A neat application of the polynomial method

Two years ago, Boris Alexeev emailed me a problem:

Let n \geq 2.  Suppose you have n^2 distinct numbers in some field.  Is it necessarily possible to arrange the numbers into an n\times n matrix of full rank?

Boris’s problem was originally inspired by a linear algebra exam problem at Princeton: Is it possible arrange four distinct prime numbers in a rank-deficient 2\times 2 matrix? (The answer depends on whether you consider -2 to be prime.) Recently, Boris reminded me of his email, and I finally bothered to solve it. His hint: Apply the combinatorial nullstellensatz. The solve was rather satisfying, and if you’re reading this, I highly recommend that you stop reading here and enjoy the solve yourself.

Continue reading A neat application of the polynomial method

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Polymath16, eleventh thread: Chromatic numbers of planar sets

This is the eleventh “research” thread of the Polymath16 project to make progress on the Hadwiger–Nelson problem, continuing this post. This project is a follow-up to Aubrey de Grey’s breakthrough result that the chromatic number of the plane is at least 5. Discussion of the project of a non-research nature should continue in the Polymath proposal page. We will summarize progress on the Polymath wiki page.

Here’s a brief summary of the progress made in the previous thread:

– Let w(k) denote the supremum of w such that [0,w]\times\mathbb{R} is k-colorable. Then of course w(1)=-\infty and w(k)=\infty for every k\geq 7. Furthermore,

\displaystyle{w(2)=0, \quad w(3)=\frac{\sqrt{3}}{2}, \quad w(4)\geq\sqrt{\frac{32}{35}}, \quad w(5)\geq\frac{13}{8}, \quad w(6)\geq \sqrt{3}+\frac{\sqrt{15}}{2}.}

Colorings that produce these lower bounds are depicted here. The upper bound for k=3 is given here.

– The largest known k-colorable disks for k=2,3,4,5 are depicted here.

Presumably, we can obtain descent upper bounds on w(4) by restricting (a finite subset of) the ring \mathbb{Z}[\omega_1,\omega_3,\omega_4] to an infinite strip.

Foundations of Data Science Boot Camp, V

This is the fifth (and final) entry to summarize talks in the “boot camp” week of the program on Foundations of Data Science at the Simons Institute for the Theory of Computing, continuing this post. On Friday, we heard talks from Ilya Razenshteyn and Michael Kapralov. Below, I link videos and provide brief summaries of their talks.

Ilya Razenshteyn — Nearest Neighbor Methods

Continue reading Foundations of Data Science Boot Camp, V

Foundations of Data Science Boot Camp, IV

This is the fourth entry to summarize talks in the “boot camp” week of the program on Foundations of Data Science at the Simons Institute for the Theory of Computing, continuing this post. On Thursday, we heard talks from Santosh Vempala and Ilias Diakonikolas. Below, I link videos and provide brief summaries of their talks.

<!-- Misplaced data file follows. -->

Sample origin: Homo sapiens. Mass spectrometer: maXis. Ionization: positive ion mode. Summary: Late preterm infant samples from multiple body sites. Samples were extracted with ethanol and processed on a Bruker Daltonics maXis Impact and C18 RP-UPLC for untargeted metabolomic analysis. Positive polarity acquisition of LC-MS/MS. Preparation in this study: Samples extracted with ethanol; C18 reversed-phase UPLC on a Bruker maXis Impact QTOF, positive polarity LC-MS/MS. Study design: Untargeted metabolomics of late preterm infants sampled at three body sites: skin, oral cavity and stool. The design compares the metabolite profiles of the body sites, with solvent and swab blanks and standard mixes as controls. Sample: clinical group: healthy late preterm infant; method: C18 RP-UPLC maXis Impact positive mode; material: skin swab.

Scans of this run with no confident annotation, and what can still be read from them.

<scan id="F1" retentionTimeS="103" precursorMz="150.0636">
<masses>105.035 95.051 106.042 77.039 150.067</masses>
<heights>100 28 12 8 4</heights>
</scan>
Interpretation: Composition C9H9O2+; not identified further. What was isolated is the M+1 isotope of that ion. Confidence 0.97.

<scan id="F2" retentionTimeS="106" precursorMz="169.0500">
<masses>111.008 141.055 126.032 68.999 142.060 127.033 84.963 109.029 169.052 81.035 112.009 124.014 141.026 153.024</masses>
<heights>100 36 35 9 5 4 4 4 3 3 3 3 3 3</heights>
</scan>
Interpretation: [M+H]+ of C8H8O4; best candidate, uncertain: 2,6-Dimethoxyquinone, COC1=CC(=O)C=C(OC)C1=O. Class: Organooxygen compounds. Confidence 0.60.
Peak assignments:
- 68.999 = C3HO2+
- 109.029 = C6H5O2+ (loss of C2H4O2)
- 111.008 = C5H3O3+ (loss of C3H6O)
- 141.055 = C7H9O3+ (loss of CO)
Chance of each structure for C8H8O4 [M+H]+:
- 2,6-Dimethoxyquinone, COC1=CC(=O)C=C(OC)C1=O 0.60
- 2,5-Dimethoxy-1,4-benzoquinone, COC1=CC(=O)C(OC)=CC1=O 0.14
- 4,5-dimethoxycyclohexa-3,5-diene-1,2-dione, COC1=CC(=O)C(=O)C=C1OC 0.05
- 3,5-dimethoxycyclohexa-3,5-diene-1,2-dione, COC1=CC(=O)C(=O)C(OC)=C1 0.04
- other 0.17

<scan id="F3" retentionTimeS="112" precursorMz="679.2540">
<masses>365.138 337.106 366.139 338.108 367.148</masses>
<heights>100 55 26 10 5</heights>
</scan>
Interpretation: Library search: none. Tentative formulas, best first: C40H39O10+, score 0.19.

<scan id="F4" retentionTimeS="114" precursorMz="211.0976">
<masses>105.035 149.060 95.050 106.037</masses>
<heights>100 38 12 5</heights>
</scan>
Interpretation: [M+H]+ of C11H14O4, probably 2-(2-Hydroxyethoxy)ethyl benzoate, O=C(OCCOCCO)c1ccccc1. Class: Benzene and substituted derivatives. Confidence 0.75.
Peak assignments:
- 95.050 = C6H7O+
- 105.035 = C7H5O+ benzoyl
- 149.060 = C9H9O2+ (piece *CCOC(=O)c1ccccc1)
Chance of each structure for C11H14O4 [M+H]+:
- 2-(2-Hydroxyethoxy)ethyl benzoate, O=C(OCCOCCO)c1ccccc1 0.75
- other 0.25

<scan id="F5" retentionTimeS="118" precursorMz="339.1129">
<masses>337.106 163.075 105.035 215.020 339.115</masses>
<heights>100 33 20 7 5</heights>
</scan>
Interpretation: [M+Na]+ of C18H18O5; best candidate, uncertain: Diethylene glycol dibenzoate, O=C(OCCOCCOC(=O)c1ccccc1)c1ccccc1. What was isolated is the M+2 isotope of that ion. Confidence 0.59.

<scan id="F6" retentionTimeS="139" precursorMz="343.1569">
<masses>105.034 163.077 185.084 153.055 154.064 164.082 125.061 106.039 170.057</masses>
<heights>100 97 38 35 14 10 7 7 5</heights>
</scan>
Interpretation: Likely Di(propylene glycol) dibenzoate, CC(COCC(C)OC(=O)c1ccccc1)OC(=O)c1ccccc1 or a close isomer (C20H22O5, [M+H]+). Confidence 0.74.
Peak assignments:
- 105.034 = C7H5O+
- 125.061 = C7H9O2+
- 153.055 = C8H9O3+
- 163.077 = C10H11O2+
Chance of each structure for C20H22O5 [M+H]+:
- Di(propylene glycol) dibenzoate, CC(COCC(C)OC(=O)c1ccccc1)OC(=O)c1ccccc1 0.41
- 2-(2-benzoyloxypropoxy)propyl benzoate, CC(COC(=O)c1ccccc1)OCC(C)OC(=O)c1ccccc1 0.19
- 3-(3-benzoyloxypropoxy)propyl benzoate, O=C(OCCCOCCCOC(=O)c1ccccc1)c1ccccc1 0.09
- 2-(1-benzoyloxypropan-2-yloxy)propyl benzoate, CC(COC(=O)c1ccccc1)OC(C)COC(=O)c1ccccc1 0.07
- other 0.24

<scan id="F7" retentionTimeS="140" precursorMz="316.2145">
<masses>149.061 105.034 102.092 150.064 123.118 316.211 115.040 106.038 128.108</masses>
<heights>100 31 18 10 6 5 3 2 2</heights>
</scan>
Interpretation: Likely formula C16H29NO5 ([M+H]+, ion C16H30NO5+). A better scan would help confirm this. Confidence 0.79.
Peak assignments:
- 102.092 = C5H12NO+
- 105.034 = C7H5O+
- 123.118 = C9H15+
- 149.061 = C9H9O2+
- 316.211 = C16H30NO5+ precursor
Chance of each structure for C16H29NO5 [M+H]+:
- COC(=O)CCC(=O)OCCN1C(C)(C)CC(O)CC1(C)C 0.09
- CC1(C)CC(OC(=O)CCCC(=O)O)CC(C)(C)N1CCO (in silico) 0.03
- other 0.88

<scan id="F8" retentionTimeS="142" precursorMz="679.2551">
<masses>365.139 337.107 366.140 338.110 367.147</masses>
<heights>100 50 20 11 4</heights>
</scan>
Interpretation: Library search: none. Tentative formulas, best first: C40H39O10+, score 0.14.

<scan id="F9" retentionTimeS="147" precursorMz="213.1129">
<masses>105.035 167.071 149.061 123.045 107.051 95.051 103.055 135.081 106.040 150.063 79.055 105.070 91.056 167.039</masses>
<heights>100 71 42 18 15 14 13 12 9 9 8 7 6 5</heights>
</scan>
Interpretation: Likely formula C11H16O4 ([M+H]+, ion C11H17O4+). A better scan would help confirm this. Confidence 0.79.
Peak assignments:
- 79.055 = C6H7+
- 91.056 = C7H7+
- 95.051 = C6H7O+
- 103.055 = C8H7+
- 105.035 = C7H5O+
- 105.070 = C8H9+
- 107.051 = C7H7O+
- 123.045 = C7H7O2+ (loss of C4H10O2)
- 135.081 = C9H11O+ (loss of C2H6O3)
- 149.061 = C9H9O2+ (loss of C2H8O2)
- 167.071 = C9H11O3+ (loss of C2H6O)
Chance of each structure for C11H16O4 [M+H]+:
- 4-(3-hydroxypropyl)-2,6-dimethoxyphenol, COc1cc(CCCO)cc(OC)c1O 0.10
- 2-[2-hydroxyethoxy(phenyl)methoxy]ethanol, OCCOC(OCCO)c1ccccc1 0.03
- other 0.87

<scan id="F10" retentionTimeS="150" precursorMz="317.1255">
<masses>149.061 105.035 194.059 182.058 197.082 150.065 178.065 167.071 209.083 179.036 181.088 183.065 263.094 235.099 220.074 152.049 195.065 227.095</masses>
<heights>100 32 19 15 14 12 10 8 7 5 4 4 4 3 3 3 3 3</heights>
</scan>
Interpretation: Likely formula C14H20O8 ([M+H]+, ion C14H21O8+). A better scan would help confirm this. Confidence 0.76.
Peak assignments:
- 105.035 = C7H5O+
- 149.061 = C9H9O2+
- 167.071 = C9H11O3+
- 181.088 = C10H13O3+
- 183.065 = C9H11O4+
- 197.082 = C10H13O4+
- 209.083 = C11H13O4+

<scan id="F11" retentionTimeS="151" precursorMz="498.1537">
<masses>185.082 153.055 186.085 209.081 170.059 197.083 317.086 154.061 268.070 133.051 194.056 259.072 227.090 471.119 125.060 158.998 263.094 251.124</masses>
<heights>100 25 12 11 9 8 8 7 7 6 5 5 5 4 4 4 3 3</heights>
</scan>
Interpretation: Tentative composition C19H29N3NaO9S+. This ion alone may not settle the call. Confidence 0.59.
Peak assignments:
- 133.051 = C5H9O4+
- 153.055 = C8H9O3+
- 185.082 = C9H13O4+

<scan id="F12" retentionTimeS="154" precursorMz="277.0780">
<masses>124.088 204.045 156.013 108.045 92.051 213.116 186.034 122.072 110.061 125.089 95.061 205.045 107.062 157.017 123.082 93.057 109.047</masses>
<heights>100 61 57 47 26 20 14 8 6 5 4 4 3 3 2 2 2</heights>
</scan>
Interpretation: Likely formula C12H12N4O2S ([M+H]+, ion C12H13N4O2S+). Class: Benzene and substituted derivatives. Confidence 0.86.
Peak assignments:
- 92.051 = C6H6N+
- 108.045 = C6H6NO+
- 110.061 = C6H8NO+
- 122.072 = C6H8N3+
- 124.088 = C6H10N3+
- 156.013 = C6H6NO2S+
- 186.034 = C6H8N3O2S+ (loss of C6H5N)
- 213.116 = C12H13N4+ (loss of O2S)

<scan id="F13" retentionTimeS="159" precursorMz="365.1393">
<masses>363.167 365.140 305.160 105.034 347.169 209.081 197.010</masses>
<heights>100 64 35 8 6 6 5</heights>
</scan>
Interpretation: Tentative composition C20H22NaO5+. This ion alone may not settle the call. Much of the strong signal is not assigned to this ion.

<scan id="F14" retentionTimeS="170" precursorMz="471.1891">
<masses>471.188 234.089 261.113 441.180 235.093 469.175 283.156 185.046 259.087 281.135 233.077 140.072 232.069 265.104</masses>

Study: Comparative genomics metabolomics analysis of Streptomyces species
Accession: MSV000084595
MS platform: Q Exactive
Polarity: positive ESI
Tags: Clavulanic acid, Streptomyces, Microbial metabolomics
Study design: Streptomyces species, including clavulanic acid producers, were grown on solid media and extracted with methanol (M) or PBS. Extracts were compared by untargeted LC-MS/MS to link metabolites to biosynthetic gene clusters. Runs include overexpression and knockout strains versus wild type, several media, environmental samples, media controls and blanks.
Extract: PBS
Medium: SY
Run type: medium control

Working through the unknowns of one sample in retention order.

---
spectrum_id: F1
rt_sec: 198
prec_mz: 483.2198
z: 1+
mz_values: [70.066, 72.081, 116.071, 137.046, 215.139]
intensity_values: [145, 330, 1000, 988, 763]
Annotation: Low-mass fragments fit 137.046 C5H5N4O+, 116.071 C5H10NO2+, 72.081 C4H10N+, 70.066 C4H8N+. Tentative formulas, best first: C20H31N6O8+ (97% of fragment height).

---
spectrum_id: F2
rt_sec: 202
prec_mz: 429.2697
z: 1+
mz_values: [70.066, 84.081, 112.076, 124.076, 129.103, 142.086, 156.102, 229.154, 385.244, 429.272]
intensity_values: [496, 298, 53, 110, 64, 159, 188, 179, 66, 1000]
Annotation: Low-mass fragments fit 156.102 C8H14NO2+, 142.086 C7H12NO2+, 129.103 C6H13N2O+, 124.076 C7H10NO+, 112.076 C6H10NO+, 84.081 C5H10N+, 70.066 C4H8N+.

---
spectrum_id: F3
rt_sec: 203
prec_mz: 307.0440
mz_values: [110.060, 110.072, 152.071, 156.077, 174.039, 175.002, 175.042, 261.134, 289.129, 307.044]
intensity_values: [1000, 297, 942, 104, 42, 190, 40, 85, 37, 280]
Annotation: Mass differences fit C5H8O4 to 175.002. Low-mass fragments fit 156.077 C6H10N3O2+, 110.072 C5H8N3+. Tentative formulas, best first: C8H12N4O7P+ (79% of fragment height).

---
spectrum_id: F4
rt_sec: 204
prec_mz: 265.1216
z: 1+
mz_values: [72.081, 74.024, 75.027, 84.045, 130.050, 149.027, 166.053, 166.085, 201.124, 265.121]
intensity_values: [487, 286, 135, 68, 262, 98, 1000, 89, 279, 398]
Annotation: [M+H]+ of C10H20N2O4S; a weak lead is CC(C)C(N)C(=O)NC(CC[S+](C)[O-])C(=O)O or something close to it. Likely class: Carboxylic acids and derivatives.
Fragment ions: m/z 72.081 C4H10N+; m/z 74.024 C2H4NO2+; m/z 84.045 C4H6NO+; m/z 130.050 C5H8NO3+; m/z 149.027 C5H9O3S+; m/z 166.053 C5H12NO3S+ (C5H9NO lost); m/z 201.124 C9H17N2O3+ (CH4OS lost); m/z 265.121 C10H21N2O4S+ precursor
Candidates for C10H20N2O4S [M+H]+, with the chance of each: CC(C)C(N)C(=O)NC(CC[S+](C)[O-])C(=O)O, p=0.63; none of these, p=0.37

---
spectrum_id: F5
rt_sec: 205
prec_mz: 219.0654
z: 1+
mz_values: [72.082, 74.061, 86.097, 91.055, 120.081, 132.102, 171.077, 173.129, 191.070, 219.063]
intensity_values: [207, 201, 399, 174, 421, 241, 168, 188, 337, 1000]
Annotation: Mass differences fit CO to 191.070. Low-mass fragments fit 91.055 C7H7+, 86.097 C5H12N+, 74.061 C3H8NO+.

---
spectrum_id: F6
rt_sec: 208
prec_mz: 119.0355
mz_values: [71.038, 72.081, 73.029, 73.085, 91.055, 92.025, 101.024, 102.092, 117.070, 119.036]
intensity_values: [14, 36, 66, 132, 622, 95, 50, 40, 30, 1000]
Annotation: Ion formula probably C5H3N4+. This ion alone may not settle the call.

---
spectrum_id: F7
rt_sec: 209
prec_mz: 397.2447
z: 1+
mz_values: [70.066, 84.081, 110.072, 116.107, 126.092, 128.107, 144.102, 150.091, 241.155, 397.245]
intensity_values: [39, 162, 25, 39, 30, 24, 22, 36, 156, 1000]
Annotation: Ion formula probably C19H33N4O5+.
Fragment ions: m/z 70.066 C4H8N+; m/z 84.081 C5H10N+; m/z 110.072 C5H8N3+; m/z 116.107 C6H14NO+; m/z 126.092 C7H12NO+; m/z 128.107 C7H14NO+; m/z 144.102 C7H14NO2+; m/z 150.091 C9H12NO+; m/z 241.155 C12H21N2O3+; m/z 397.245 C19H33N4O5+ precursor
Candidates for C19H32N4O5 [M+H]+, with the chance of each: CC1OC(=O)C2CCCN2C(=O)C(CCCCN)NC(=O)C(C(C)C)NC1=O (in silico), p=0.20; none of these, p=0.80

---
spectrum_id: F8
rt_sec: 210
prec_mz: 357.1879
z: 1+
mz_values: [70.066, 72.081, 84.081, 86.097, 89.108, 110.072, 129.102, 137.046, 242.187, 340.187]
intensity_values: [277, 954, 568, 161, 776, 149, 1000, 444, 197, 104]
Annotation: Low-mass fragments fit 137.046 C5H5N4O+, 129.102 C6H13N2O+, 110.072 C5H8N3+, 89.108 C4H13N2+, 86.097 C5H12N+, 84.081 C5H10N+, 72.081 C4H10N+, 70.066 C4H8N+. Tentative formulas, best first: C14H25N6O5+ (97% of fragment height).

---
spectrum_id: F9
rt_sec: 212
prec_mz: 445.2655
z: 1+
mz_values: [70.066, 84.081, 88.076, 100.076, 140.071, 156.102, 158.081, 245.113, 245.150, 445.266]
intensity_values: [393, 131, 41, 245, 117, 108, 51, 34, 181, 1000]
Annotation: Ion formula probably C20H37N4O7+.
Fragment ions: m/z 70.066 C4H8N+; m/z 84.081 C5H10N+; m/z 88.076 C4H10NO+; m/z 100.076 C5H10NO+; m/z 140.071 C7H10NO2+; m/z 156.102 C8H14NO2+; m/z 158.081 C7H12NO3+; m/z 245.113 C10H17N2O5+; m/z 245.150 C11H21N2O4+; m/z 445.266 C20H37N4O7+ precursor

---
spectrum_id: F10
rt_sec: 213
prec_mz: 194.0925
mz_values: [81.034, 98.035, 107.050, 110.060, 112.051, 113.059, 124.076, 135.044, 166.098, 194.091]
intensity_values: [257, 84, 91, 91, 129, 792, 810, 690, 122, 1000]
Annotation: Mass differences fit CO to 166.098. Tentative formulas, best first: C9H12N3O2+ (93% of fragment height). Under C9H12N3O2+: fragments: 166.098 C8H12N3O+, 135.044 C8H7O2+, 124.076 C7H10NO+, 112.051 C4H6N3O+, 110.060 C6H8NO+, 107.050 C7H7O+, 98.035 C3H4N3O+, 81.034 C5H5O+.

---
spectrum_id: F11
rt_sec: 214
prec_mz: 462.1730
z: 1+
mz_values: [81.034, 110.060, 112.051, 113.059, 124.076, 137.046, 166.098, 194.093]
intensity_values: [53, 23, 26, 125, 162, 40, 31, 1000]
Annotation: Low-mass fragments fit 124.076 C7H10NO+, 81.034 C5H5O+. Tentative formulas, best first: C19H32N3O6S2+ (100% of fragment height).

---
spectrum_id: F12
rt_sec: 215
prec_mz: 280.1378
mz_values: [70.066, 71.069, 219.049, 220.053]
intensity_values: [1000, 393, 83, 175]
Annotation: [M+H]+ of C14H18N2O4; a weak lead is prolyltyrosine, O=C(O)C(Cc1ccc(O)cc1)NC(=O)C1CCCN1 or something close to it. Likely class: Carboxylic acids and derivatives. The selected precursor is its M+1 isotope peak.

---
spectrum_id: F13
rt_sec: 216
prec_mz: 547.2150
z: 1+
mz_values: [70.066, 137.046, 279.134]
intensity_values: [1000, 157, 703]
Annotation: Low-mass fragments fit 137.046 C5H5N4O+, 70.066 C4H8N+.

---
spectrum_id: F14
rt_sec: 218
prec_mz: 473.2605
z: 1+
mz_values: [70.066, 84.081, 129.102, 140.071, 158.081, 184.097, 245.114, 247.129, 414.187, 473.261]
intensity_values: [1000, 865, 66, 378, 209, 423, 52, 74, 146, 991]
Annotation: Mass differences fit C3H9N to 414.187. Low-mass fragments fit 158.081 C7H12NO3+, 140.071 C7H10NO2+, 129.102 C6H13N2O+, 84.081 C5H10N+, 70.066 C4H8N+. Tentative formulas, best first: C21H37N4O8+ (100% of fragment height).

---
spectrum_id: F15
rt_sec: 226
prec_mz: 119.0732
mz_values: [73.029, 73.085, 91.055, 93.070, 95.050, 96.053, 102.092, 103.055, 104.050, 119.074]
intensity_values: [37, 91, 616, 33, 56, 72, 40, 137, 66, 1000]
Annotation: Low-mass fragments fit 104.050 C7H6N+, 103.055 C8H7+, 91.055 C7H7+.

Santosh Vempala — High Dimensional Geometry and Concentration

Continue reading Foundations of Data Science Boot Camp, IV

Foundations of Data Science Boot Camp, III

 

This is the third entry to summarize talks in the “boot camp” week of the program on Foundations of Data Science at the Simons Institute for the Theory of Computing, continuing this post. On Wednesday, we heard talks from Fred Roosta and Will Fithian. Below, I link videos and provide brief summaries of their talks.

Fred Roosta — Stochastic Second-Order Optimization Methods

Continue reading Foundations of Data Science Boot Camp, III

Foundations of Data Science Boot Camp, II

 

This is the second entry to summarize talks in the “boot camp” week of the program on Foundations of Data Science at the Simons Institute for the Theory of Computing, continuing this post. On Tuesday, we heard talks from Ken Clarkson, Rachel Ward, and Michael Mahoney. Below, I link videos and provide brief summaries of their talks.

Ken Clarkson — Sketching for Linear Algebra: Randomized Hadamard, Kernel Methods

Continue reading Foundations of Data Science Boot Camp, II

Polymath16, tenth thread: Open SAT instances

This is the tenth “research” thread of the Polymath16 project to make progress on the Hadwiger–Nelson problem, continuing this post. This project is a follow-up to Aubrey de Grey’s breakthrough result that the chromatic number of the plane is at least 5. Discussion of the project of a non-research nature should continue in the Polymath proposal page. We will summarize progress on the Polymath wiki page.

Here’s a brief summary of the progress made in the previous thread:

– We have new results in the probabilistic formulation, namely, Proposition 36 and Lemmas 38 and 39.

Jaan Parts refined Pritikin’s analysis to prove that every unit-distance graph with at most 24 vertices is 5-colorable, and every such graph with at most 6906 vertices is 6-colorable.

Domotor, Frankl and Hubai showed that, if there exists a k-chromatic unit-distance graph with a bichromatic origin such that all its neighbors are in the upper half-plane and all their coordinates are rational, then CNP is at least k.

Continue reading Polymath16, tenth thread: Open SAT instances